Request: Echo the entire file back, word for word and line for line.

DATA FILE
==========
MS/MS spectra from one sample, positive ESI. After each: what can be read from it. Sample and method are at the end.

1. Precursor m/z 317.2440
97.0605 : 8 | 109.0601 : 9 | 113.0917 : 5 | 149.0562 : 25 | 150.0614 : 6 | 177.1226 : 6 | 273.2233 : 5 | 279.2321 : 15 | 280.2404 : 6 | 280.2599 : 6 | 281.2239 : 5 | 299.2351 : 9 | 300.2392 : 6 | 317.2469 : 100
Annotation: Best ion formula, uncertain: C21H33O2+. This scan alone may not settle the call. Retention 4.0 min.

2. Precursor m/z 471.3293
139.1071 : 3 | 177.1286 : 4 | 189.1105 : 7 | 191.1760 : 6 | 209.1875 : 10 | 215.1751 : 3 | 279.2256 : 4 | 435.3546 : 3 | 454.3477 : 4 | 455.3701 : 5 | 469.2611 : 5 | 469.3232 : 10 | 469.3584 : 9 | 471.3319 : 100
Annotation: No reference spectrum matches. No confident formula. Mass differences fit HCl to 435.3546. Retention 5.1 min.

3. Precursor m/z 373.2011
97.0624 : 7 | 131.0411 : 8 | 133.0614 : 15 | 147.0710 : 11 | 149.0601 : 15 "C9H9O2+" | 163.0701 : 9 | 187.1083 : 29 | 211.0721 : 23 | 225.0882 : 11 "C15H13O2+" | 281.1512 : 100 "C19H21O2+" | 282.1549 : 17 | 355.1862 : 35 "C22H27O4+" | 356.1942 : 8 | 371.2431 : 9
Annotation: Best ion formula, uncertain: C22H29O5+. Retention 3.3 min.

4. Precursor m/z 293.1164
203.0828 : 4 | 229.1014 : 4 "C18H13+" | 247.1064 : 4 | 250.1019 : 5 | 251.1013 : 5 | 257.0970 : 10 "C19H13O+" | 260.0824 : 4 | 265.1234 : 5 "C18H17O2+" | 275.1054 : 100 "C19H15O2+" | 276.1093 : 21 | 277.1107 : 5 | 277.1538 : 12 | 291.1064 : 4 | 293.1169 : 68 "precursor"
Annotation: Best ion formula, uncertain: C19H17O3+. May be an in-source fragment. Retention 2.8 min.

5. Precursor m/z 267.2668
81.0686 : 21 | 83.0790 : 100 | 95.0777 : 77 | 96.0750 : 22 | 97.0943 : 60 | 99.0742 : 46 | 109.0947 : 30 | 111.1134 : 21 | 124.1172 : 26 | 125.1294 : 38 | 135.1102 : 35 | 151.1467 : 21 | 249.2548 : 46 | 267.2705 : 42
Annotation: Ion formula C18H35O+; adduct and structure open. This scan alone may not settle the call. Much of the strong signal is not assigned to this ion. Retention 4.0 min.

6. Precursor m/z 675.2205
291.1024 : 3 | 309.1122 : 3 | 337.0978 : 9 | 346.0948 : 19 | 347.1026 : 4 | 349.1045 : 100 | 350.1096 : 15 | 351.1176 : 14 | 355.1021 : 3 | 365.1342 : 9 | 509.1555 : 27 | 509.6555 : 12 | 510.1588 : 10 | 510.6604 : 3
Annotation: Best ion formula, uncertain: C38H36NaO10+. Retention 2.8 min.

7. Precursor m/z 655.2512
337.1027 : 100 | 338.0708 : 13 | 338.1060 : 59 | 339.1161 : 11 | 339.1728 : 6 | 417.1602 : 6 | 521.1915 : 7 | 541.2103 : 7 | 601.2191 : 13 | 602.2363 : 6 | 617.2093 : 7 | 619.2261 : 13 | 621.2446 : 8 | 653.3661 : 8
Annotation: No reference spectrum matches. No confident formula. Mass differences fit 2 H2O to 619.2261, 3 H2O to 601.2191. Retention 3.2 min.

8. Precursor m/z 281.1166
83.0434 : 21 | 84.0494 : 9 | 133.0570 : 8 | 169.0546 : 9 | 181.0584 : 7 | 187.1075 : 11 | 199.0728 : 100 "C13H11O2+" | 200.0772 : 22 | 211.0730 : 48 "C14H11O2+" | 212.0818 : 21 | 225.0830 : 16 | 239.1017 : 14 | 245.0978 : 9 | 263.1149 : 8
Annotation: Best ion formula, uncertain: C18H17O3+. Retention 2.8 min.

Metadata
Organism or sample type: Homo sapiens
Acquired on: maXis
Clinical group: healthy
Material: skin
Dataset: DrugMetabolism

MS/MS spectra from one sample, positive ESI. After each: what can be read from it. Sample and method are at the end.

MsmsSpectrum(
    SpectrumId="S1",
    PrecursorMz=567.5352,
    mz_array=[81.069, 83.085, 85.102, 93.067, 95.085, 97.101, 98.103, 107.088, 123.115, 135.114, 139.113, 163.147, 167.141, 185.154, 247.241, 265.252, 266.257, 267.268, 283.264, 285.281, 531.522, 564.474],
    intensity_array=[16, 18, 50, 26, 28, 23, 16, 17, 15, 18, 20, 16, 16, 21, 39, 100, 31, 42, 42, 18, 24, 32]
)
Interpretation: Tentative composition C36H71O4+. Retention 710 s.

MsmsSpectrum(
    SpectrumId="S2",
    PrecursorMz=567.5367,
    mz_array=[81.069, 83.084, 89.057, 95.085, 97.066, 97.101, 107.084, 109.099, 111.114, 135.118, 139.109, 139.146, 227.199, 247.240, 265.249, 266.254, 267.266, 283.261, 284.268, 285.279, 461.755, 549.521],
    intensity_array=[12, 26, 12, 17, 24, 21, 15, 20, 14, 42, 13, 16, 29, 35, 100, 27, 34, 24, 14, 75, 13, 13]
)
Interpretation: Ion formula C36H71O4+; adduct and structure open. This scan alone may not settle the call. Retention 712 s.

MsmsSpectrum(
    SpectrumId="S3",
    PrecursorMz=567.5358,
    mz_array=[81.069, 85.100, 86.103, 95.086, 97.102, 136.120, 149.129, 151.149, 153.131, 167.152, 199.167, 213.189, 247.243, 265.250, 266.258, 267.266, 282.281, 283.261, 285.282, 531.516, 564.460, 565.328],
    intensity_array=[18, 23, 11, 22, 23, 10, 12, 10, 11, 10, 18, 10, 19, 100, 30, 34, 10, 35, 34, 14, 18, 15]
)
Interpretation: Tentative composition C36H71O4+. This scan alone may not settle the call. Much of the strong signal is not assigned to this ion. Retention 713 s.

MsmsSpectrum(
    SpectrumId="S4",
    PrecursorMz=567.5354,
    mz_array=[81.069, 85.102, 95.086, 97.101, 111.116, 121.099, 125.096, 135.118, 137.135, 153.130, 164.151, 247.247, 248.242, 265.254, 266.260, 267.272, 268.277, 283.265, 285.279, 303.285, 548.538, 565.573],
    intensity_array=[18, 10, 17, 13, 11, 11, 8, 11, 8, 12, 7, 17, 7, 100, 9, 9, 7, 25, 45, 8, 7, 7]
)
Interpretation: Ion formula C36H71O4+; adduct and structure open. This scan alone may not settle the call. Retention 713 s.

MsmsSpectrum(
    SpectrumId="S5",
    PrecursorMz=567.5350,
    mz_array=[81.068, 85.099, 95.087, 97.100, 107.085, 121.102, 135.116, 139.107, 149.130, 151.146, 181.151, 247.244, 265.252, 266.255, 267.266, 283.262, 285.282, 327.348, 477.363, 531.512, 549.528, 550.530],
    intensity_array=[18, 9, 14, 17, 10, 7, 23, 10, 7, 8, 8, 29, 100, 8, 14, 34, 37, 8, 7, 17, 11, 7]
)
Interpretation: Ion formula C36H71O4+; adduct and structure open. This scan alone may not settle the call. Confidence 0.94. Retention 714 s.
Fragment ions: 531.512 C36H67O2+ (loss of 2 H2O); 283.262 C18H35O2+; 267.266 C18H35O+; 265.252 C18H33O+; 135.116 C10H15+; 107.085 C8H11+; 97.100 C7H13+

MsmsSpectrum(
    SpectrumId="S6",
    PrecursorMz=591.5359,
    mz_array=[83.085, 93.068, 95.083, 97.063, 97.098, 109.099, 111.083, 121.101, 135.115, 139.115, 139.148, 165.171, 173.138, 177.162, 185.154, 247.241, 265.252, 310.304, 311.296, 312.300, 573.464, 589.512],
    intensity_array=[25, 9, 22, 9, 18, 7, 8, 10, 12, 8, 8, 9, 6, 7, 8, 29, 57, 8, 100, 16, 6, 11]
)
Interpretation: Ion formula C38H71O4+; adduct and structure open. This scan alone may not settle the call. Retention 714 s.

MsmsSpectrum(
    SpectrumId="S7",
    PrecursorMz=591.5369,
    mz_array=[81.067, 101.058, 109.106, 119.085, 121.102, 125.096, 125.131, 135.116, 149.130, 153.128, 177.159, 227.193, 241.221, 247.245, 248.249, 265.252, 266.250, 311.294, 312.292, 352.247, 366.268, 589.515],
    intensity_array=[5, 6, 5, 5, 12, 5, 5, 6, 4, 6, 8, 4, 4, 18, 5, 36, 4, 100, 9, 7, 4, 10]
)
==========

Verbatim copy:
MS/MS spectra from one sample, positive ESI. After each: what can be read from it. Sample and method are at the end.

1. Precursor m/z 317.2440
97.0605 : 8 | 109.0601 : 9 | 113.0917 : 5 | 149.0562 : 25 | 150.0614 : 6 | 177.1226 : 6 | 273.2233 : 5 | 279.2321 : 15 | 280.2404 : 6 | 280.2599 : 6 | 281.2239 : 5 | 299.2351 : 9 | 300.2392 : 6 | 317.2469 : 100
Annotation: Best ion formula, uncertain: C21H33O2+. This scan alone may not settle the call. Retention 4.0 min.

2. Precursor m/z 471.3293
139.1071 : 3 | 177.1286 : 4 | 189.1105 : 7 | 191.1760 : 6 | 209.1875 : 10 | 215.1751 : 3 | 279.2256 : 4 | 435.3546 : 3 | 454.3477 : 4 | 455.3701 : 5 | 469.2611 : 5 | 469.3232 : 10 | 469.3584 : 9 | 471.3319 : 100
Annotation: No reference spectrum matches. No confident formula. Mass differences fit HCl to 435.3546. Retention 5.1 min.

3. Precursor m/z 373.2011
97.0624 : 7 | 131.0411 : 8 | 133.0614 : 15 | 147.0710 : 11 | 149.0601 : 15 "C9H9O2+" | 163.0701 : 9 | 187.1083 : 29 | 211.0721 : 23 | 225.0882 : 11 "C15H13O2+" | 281.1512 : 100 "C19H21O2+" | 282.1549 : 17 | 355.1862 : 35 "C22H27O4+" | 356.1942 : 8 | 371.2431 : 9
Annotation: Best ion formula, uncertain: C22H29O5+. Retention 3.3 min.

4. Precursor m/z 293.1164
203.0828 : 4 | 229.1014 : 4 "C18H13+" | 247.1064 : 4 | 250.1019 : 5 | 251.1013 : 5 | 257.0970 : 10 "C19H13O+" | 260.0824 : 4 | 265.1234 : 5 "C18H17O2+" | 275.1054 : 100 "C19H15O2+" | 276.1093 : 21 | 277.1107 : 5 | 277.1538 : 12 | 291.1064 : 4 | 293.1169 : 68 "precursor"
Annotation: Best ion formula, uncertain: C19H17O3+. May be an in-source fragment. Retention 2.8 min.

5. Precursor m/z 267.2668
81.0686 : 21 | 83.0790 : 100 | 95.0777 : 77 | 96.0750 : 22 | 97.0943 : 60 | 99.0742 : 46 | 109.0947 : 30 | 111.1134 : 21 | 124.1172 : 26 | 125.1294 : 38 | 135.1102 : 35 | 151.1467 : 21 | 249.2548 : 46 | 267.2705 : 42
Annotation: Ion formula C18H35O+; adduct and structure open. This scan alone may not settle the call. Much of the strong signal is not assigned to this ion. Retention 4.0 min.

6. Precursor m/z 675.2205
291.1024 : 3 | 309.1122 : 3 | 337.0978 : 9 | 346.0948 : 19 | 347.1026 : 4 | 349.1045 : 100 | 350.1096 : 15 | 351.1176 : 14 | 355.1021 : 3 | 365.1342 : 9 | 509.1555 : 27 | 509.6555 : 12 | 510.1588 : 10 | 510.6604 : 3
Annotation: Best ion formula, uncertain: C38H36NaO10+. Retention 2.8 min.

7. Precursor m/z 655.2512
337.1027 : 100 | 338.0708 : 13 | 338.1060 : 59 | 339.1161 : 11 | 339.1728 : 6 | 417.1602 : 6 | 521.1915 : 7 | 541.2103 : 7 | 601.2191 : 13 | 602.2363 : 6 | 617.2093 : 7 | 619.2261 : 13 | 621.2446 : 8 | 653.3661 : 8
Annotation: No reference spectrum matches. No confident formula. Mass differences fit 2 H2O to 619.2261, 3 H2O to 601.2191. Retention 3.2 min.

8. Precursor m/z 281.1166
83.0434 : 21 | 84.0494 : 9 | 133.0570 : 8 | 169.0546 : 9 | 181.0584 : 7 | 187.1075 : 11 | 199.0728 : 100 "C13H11O2+" | 200.0772 : 22 | 211.0730 : 48 "C14H11O2+" | 212.0818 : 21 | 225.0830 : 16 | 239.1017 : 14 | 245.0978 : 9 | 263.1149 : 8
Annotation: Best ion formula, uncertain: C18H17O3+. Retention 2.8 min.

Metadata
Organism or sample type: Homo sapiens
Acquired on: maXis
Clinical group: healthy
Material: skin
Dataset: DrugMetabolism

MS/MS spectra from one sample, positive ESI. After each: what can be read from it. Sample and method are at the end.

MsmsSpectrum(
    SpectrumId="S1",
    PrecursorMz=567.5352,
    mz_array=[81.069, 83.085, 85.102, 93.067, 95.085, 97.101, 98.103, 107.088, 123.115, 135.114, 139.113, 163.147, 167.141, 185.154, 247.241, 265.252, 266.257, 267.268, 283.264, 285.281, 531.522, 564.474],
    intensity_array=[16, 18, 50, 26, 28, 23, 16, 17, 15, 18, 20, 16, 16, 21, 39, 100, 31, 42, 42, 18, 24, 32]
)
Interpretation: Tentative composition C36H71O4+. Retention 710 s.

MsmsSpectrum(
    SpectrumId="S2",
    PrecursorMz=567.5367,
    mz_array=[81.069, 83.084, 89.057, 95.085, 97.066, 97.101, 107.084, 109.099, 111.114, 135.118, 139.109, 139.146, 227.199, 247.240, 265.249, 266.254, 267.266, 283.261, 284.268, 285.279, 461.755, 549.521],
    intensity_array=[12, 26, 12, 17, 24, 21, 15, 20, 14, 42, 13, 16, 29, 35, 100, 27, 34, 24, 14, 75, 13, 13]
)
Interpretation: Ion formula C36H71O4+; adduct and structure open. This scan alone may not settle the call. Retention 712 s.

MsmsSpectrum(
    SpectrumId="S3",
    PrecursorMz=567.5358,
    mz_array=[81.069, 85.100, 86.103, 95.086, 97.102, 136.120, 149.129, 151.149, 153.131, 167.152, 199.167, 213.189, 247.243, 265.250, 266.258, 267.266, 282.281, 283.261, 285.282, 531.516, 564.460, 565.328],
    intensity_array=[18, 23, 11, 22, 23, 10, 12, 10, 11, 10, 18, 10, 19, 100, 30, 34, 10, 35, 34, 14, 18, 15]
)
Interpretation: Tentative composition C36H71O4+. This scan alone may not settle the call. Much of the strong signal is not assigned to this ion. Retention 713 s.

MsmsSpectrum(
    SpectrumId="S4",
    PrecursorMz=567.5354,
    mz_array=[81.069, 85.102, 95.086, 97.101, 111.116, 121.099, 125.096, 135.118, 137.135, 153.130, 164.151, 247.247, 248.242, 265.254, 266.260, 267.272, 268.277, 283.265, 285.279, 303.285, 548.538, 565.573],
    intensity_array=[18, 10, 17, 13, 11, 11, 8, 11, 8, 12, 7, 17, 7, 100, 9, 9, 7, 25, 45, 8, 7, 7]
)
Interpretation: Ion formula C36H71O4+; adduct and structure open. This scan alone may not settle the call. Retention 713 s.

MsmsSpectrum(
    SpectrumId="S5",
    PrecursorMz=567.5350,
    mz_array=[81.068, 85.099, 95.087, 97.100, 107.085, 121.102, 135.116, 139.107, 149.130, 151.146, 181.151, 247.244, 265.252, 266.255, 267.266, 283.262, 285.282, 327.348, 477.363, 531.512, 549.528, 550.530],
    intensity_array=[18, 9, 14, 17, 10, 7, 23, 10, 7, 8, 8, 29, 100, 8, 14, 34, 37, 8, 7, 17, 11, 7]
)
Interpretation: Ion formula C36H71O4+; adduct and structure open. This scan alone may not settle the call. Confidence 0.94. Retention 714 s.
Fragment ions: 531.512 C36H67O2+ (loss of 2 H2O); 283.262 C18H35O2+; 267.266 C18H35O+; 265.252 C18H33O+; 135.116 C10H15+; 107.085 C8H11+; 97.100 C7H13+

MsmsSpectrum(
    SpectrumId="S6",
    PrecursorMz=591.5359,
    mz_array=[83.085, 93.068, 95.083, 97.063, 97.098, 109.099, 111.083, 121.101, 135.115, 139.115, 139.148, 165.171, 173.138, 177.162, 185.154, 247.241, 265.252, 310.304, 311.296, 312.300, 573.464, 589.512],
    intensity_array=[25, 9, 22, 9, 18, 7, 8, 10, 12, 8, 8, 9, 6, 7, 8, 29, 57, 8, 100, 16, 6, 11]
)
Interpretation: Ion formula C38H71O4+; adduct and structure open. This scan alone may not settle the call. Retention 714 s.

MsmsSpectrum(
    SpectrumId="S7",
    PrecursorMz=591.5369,
    mz_array=[81.067, 101.058, 109.106, 119.085, 121.102, 125.096, 125.131, 135.116, 149.130, 153.128, 177.159, 227.193, 241.221, 247.245, 248.249, 265.252, 266.250, 311.294, 312.292, 352.247, 366.268, 589.515],
    intensity_array=[5, 6, 5, 5, 12, 5, 5, 6, 4, 6, 8, 4, 4, 18, 5, 36, 4, 100, 9, 7, 4, 10]
)